Wednesday, October 24, 2007

Here, There, Everywhere.

Yessiree, folks. It is that time of the Post-Partum Year. You are innocently taking a shower, minding your own damned business while rinsing conditioner out of your hair when you notice that big, huge, clumps of your lovely locks are also being rinsed. And even though this is my 2nd go around with this, it is still a little horrifying. Oh My God. There is hair EVERYWHERE. Fortunately, this is perfectly normal at around 3-4 months post-partum and it is NOT caused by breastfeeding, either. According to Kellymom,
Postpartum hair loss is a normal - and temporary - postpartum change that is unrelated to breastfeeding. Most women will return to their usual hair growth cycle between 6 and 12 months after birth.

In other news, there is a wonderful article about co-sleeping titled Shhh...My Child Is Sleeping (in My Bed, Um, With Me)"
in the New York Times. As it states, co-sleeping:

" far more common than many people think. Nearly 13 percent of parents in the United States slept with their infants in 2000, up from 5.5 percent in 1993, according to a report last month in the journal Infant and Child Development. Countless children start the night in their own beds, only to wake up a few hours later and pad into their parents’ bedrooms, crawling into the bed or curling up nearby on the floor.

Ask parents if they sleep with their kids, and most will say no. But there is evidence that the prevalence of bed sharing is far greater than reported. Many parents are “closet co-sleepers,” fearful of disapproval if anyone finds out, notes James J. McKenna, professor of anthropology and director of the Mother-Baby Behavioral Sleep Laboratory at the University of Notre Dame."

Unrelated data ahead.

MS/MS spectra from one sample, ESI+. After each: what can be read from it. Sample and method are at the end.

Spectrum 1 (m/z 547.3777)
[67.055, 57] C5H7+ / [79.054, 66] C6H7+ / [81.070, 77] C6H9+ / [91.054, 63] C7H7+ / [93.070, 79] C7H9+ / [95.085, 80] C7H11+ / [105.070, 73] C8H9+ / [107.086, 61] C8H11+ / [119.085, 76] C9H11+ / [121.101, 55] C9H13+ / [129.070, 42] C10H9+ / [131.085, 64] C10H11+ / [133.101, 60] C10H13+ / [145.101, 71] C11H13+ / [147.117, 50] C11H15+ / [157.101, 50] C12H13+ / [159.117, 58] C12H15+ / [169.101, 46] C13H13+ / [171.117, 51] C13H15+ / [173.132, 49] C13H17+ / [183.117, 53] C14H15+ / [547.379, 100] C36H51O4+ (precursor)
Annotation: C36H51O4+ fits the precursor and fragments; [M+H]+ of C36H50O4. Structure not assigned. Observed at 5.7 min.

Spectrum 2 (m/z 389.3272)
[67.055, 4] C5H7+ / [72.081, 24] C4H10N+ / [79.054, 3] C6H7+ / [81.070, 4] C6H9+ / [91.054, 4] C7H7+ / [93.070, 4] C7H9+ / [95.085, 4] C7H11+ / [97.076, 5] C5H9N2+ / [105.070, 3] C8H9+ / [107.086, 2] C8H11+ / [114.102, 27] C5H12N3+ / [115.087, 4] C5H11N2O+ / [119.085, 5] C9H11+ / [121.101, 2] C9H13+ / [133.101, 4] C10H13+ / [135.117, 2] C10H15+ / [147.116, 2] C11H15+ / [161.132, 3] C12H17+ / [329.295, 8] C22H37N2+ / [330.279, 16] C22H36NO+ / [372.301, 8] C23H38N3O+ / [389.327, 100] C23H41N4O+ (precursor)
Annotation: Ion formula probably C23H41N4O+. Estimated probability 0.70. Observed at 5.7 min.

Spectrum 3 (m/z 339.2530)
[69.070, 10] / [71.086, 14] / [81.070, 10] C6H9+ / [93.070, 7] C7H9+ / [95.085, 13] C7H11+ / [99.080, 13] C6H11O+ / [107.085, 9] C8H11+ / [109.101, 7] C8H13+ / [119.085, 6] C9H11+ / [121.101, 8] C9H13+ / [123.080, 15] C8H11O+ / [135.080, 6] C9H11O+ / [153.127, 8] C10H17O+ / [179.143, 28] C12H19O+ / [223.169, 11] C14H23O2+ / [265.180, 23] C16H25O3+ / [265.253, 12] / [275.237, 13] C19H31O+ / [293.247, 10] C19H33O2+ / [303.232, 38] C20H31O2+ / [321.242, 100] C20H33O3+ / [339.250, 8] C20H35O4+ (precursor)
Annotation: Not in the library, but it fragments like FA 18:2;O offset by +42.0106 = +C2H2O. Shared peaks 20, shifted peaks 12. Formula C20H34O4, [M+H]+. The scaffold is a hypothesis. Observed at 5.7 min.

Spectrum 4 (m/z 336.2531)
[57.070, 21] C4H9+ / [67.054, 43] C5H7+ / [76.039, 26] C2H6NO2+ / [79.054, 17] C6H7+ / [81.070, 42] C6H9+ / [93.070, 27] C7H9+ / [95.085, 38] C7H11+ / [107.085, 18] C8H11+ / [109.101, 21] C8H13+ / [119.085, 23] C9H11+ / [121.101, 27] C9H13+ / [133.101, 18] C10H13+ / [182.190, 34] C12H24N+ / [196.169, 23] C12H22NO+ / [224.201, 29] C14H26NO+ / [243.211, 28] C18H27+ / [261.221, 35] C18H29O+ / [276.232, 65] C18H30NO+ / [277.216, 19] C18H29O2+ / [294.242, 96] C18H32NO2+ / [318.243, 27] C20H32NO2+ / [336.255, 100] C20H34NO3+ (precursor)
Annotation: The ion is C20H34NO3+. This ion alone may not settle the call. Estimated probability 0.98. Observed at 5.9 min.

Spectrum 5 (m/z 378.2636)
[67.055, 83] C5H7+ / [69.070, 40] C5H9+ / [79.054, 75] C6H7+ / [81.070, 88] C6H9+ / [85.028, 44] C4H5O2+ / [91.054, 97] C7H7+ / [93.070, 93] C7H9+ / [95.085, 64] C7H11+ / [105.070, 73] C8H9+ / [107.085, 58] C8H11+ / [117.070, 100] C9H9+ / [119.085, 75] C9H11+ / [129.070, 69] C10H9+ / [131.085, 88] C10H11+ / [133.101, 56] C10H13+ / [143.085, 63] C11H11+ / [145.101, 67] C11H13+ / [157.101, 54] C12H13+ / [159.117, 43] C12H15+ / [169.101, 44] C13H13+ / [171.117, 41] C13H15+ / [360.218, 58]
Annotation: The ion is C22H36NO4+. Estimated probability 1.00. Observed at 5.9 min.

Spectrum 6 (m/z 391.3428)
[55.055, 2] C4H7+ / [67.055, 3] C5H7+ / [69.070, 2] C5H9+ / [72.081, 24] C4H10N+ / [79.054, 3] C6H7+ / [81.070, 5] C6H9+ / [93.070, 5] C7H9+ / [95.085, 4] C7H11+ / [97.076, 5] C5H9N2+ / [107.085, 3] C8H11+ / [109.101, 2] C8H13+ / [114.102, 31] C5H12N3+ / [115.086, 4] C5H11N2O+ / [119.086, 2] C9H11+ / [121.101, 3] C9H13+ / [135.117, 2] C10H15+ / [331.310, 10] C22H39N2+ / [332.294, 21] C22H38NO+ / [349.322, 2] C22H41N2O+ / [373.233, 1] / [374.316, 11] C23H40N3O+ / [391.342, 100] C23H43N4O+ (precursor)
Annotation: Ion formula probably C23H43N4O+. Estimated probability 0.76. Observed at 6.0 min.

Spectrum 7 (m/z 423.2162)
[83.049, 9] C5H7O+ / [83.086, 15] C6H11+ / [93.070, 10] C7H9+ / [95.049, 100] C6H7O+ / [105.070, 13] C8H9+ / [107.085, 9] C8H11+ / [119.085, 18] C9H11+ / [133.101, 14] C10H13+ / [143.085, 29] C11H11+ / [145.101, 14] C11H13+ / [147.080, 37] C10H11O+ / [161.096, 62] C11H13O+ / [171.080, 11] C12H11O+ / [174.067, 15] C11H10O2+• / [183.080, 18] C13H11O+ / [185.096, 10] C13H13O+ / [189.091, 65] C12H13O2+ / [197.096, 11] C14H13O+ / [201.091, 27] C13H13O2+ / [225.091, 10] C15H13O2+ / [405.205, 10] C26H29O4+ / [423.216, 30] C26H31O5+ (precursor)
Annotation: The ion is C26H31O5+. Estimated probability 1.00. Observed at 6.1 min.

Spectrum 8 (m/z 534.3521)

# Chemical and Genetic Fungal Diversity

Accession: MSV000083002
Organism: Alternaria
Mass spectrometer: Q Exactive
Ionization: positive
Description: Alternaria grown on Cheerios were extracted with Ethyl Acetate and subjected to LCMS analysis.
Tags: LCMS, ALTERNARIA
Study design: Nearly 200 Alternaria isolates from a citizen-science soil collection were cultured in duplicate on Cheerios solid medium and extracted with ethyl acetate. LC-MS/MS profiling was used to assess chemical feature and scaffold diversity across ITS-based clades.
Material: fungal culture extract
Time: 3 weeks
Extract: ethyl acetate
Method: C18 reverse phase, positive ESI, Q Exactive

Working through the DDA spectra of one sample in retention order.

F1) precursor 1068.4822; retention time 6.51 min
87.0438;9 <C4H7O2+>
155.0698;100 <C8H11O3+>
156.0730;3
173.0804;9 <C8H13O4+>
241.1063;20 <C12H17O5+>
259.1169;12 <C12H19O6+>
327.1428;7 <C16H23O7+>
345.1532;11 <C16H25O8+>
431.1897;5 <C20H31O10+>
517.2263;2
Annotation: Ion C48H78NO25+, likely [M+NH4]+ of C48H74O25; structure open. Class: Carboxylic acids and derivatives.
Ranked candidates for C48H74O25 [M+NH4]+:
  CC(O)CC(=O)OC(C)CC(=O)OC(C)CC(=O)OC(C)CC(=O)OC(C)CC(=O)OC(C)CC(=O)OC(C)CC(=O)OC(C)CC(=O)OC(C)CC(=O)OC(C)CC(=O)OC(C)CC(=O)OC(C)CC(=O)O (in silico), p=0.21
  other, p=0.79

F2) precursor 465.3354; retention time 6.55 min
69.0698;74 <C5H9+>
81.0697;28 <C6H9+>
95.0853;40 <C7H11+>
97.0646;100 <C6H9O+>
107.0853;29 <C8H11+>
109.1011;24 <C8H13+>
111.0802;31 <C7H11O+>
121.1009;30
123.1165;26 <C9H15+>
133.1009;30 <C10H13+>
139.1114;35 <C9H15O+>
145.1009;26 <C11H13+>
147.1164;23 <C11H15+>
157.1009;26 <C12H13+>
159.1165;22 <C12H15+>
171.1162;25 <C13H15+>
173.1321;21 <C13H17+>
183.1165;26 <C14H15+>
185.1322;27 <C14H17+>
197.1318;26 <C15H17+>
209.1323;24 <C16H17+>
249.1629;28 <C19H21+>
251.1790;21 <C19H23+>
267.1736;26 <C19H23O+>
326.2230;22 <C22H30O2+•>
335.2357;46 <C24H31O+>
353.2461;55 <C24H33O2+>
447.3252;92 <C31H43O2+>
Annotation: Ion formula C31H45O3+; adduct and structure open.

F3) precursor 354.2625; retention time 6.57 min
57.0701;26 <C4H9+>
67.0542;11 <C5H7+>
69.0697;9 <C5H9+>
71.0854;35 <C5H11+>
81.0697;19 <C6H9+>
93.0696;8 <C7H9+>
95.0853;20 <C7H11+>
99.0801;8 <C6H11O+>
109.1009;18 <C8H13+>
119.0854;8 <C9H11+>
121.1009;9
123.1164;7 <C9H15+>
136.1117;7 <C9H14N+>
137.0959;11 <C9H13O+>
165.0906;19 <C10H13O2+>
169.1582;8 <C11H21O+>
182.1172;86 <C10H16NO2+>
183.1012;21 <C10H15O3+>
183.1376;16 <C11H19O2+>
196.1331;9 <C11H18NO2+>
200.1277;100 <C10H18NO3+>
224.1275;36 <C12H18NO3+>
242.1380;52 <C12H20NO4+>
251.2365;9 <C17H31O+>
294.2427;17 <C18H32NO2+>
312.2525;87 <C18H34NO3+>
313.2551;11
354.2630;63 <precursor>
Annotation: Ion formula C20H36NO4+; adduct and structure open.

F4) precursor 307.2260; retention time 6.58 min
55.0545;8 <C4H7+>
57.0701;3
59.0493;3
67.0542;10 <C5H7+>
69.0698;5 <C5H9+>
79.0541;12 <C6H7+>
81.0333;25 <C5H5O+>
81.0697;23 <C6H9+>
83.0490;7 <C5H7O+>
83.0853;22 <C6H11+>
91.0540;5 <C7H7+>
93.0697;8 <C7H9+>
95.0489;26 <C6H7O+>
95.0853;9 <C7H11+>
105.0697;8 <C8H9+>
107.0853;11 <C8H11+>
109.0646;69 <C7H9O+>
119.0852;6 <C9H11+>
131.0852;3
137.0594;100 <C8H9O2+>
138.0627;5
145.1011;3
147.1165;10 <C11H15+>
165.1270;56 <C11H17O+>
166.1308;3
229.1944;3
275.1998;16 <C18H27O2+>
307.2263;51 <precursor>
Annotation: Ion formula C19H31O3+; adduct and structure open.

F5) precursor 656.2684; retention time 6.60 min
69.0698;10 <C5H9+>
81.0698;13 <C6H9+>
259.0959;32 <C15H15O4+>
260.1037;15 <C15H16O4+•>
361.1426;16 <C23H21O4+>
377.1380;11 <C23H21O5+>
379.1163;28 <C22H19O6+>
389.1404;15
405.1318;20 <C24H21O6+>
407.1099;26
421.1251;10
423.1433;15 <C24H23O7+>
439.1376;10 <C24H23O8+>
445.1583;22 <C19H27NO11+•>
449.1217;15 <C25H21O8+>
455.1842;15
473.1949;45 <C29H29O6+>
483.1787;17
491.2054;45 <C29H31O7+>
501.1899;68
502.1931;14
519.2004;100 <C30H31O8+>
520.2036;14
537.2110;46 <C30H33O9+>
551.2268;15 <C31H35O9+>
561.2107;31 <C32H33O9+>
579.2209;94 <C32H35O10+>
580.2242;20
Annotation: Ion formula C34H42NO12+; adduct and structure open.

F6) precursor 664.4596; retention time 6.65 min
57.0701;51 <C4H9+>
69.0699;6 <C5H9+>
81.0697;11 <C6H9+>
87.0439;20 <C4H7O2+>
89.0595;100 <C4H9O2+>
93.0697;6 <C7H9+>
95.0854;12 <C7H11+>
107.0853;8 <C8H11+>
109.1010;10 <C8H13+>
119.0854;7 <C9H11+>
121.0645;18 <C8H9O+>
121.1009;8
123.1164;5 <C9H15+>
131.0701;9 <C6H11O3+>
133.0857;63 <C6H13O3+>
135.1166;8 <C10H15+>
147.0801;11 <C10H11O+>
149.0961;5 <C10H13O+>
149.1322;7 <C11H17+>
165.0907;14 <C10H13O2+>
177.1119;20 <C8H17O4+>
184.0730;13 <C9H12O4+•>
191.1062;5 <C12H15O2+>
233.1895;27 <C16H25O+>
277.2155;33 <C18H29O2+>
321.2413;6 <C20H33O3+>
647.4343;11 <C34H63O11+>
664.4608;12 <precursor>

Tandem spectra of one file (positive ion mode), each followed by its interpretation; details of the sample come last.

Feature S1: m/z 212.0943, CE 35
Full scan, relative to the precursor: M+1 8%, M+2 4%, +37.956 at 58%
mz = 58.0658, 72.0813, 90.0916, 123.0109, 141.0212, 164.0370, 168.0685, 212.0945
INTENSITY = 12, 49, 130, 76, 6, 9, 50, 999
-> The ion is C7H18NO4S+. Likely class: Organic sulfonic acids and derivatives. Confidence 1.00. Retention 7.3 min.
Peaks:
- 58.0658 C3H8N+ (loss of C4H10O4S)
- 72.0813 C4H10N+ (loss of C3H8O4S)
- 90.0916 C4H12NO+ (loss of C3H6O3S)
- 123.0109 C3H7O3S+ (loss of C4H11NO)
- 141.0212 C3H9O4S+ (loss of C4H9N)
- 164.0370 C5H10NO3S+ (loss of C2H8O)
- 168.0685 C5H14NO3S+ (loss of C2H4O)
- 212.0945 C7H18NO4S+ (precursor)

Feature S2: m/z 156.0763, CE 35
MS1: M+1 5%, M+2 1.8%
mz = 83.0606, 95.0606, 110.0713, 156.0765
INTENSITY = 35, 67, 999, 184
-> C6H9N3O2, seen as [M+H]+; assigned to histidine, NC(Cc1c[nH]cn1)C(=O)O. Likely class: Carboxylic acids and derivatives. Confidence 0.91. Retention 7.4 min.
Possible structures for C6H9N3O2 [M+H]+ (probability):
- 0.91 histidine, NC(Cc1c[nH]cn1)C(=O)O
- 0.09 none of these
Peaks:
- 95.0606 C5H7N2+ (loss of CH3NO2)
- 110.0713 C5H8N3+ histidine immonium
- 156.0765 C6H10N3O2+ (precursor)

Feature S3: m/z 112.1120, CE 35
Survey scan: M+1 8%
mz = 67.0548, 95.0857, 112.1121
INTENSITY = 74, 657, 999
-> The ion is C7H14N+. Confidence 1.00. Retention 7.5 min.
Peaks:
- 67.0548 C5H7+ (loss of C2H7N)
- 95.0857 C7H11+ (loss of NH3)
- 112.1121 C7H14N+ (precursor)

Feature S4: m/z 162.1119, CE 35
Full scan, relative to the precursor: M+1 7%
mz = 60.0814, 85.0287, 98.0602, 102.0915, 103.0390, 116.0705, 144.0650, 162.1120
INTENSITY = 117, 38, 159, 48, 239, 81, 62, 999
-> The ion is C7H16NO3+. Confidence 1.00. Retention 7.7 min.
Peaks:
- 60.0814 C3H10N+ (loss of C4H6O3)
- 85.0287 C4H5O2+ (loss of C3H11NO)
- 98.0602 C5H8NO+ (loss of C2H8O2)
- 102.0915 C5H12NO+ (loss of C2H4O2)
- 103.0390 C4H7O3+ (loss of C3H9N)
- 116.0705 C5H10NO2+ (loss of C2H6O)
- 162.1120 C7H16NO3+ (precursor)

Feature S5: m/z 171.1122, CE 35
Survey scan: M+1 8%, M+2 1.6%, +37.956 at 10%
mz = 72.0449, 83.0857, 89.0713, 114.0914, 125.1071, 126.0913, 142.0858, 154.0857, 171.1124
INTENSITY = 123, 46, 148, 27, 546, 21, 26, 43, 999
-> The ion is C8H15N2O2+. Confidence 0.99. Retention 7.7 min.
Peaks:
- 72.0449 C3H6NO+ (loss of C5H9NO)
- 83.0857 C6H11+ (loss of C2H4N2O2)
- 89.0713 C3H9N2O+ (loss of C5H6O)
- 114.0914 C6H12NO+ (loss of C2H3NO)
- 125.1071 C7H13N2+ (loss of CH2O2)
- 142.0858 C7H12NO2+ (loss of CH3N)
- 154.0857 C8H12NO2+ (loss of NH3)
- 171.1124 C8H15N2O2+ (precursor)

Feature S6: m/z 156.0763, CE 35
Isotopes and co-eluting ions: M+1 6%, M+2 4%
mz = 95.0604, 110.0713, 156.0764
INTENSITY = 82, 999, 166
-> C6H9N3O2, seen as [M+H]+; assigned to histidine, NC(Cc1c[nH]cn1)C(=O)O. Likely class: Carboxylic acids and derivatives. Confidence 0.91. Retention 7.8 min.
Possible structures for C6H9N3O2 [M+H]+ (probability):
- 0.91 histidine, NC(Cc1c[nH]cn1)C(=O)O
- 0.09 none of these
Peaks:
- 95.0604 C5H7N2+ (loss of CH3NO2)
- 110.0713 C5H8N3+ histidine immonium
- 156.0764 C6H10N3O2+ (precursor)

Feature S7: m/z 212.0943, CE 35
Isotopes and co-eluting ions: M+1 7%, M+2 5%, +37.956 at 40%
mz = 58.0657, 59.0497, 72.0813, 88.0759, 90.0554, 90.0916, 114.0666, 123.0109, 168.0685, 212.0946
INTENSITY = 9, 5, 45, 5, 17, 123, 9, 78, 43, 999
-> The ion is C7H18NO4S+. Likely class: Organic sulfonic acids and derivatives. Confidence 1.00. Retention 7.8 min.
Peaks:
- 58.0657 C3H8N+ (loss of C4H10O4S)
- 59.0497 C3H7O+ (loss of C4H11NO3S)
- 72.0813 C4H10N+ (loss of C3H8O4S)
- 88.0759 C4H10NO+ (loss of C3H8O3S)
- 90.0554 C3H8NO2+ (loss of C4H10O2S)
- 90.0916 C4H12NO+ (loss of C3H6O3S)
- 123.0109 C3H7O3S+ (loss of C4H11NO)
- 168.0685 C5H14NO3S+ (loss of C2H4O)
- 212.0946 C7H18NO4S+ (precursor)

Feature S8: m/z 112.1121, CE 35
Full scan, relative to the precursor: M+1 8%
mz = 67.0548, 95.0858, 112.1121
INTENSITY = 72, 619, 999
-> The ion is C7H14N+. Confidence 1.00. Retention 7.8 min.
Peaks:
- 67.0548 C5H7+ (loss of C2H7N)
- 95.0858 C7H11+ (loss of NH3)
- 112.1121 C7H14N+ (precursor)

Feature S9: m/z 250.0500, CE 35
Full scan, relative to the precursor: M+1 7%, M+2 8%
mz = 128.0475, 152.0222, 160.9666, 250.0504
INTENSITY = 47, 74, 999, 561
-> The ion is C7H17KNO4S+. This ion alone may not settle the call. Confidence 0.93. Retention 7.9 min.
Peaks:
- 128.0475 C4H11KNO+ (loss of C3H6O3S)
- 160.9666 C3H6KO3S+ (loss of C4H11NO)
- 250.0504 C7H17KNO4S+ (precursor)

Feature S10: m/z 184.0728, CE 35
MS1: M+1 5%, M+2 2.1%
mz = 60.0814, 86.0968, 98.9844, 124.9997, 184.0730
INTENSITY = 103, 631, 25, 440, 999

This was a pretty standard, catch-all co-sleeping article, but I thought it was still interesting to read. In particular, I LOVE the title and the fact that it addressed the perceived shame/embarrassment parents feel when having to "admit" they co-sleep. I still suffer a bit from this embarrassment, even 2 years later.

Also, I would like to clarify something - yes, I am a huge co-sleeping advocate. However, I cannot claim that co-sleeping is always easy. It is not. There are some nights when I wish my kids would just sleep by themselves already. Furthermore, we are having a tremendous amount of trouble getting my son to sleep these days. Let me stress the "getting to sleep" part, once he is asleep, he is doing fine. It is the "getting there" that is pushing us to some dark, dark places. It could be a lot of things - he is hitting a developmental explosion of language. He is cutting some molars. He has a new sister. He just started a Mother's Day Out program a month ago. And he is two. Did I mention that? I am not sure what the solution is, but I will say that co-sleeping has totally saved our sanity. It is hard enough to deal with all of this, I cannot imagine doing it sleep deprived.

1 comment:

Erin said...

I am right there with you, sister. As I was reading this, I stopped to take the last gulp of iced tea from my glass. And then I had to spit it back into the cup because ... there was something in it.

On further investigation it was a hair. One of mine. They are every where! I am amazed that I'm not bald for all the hair I am losing.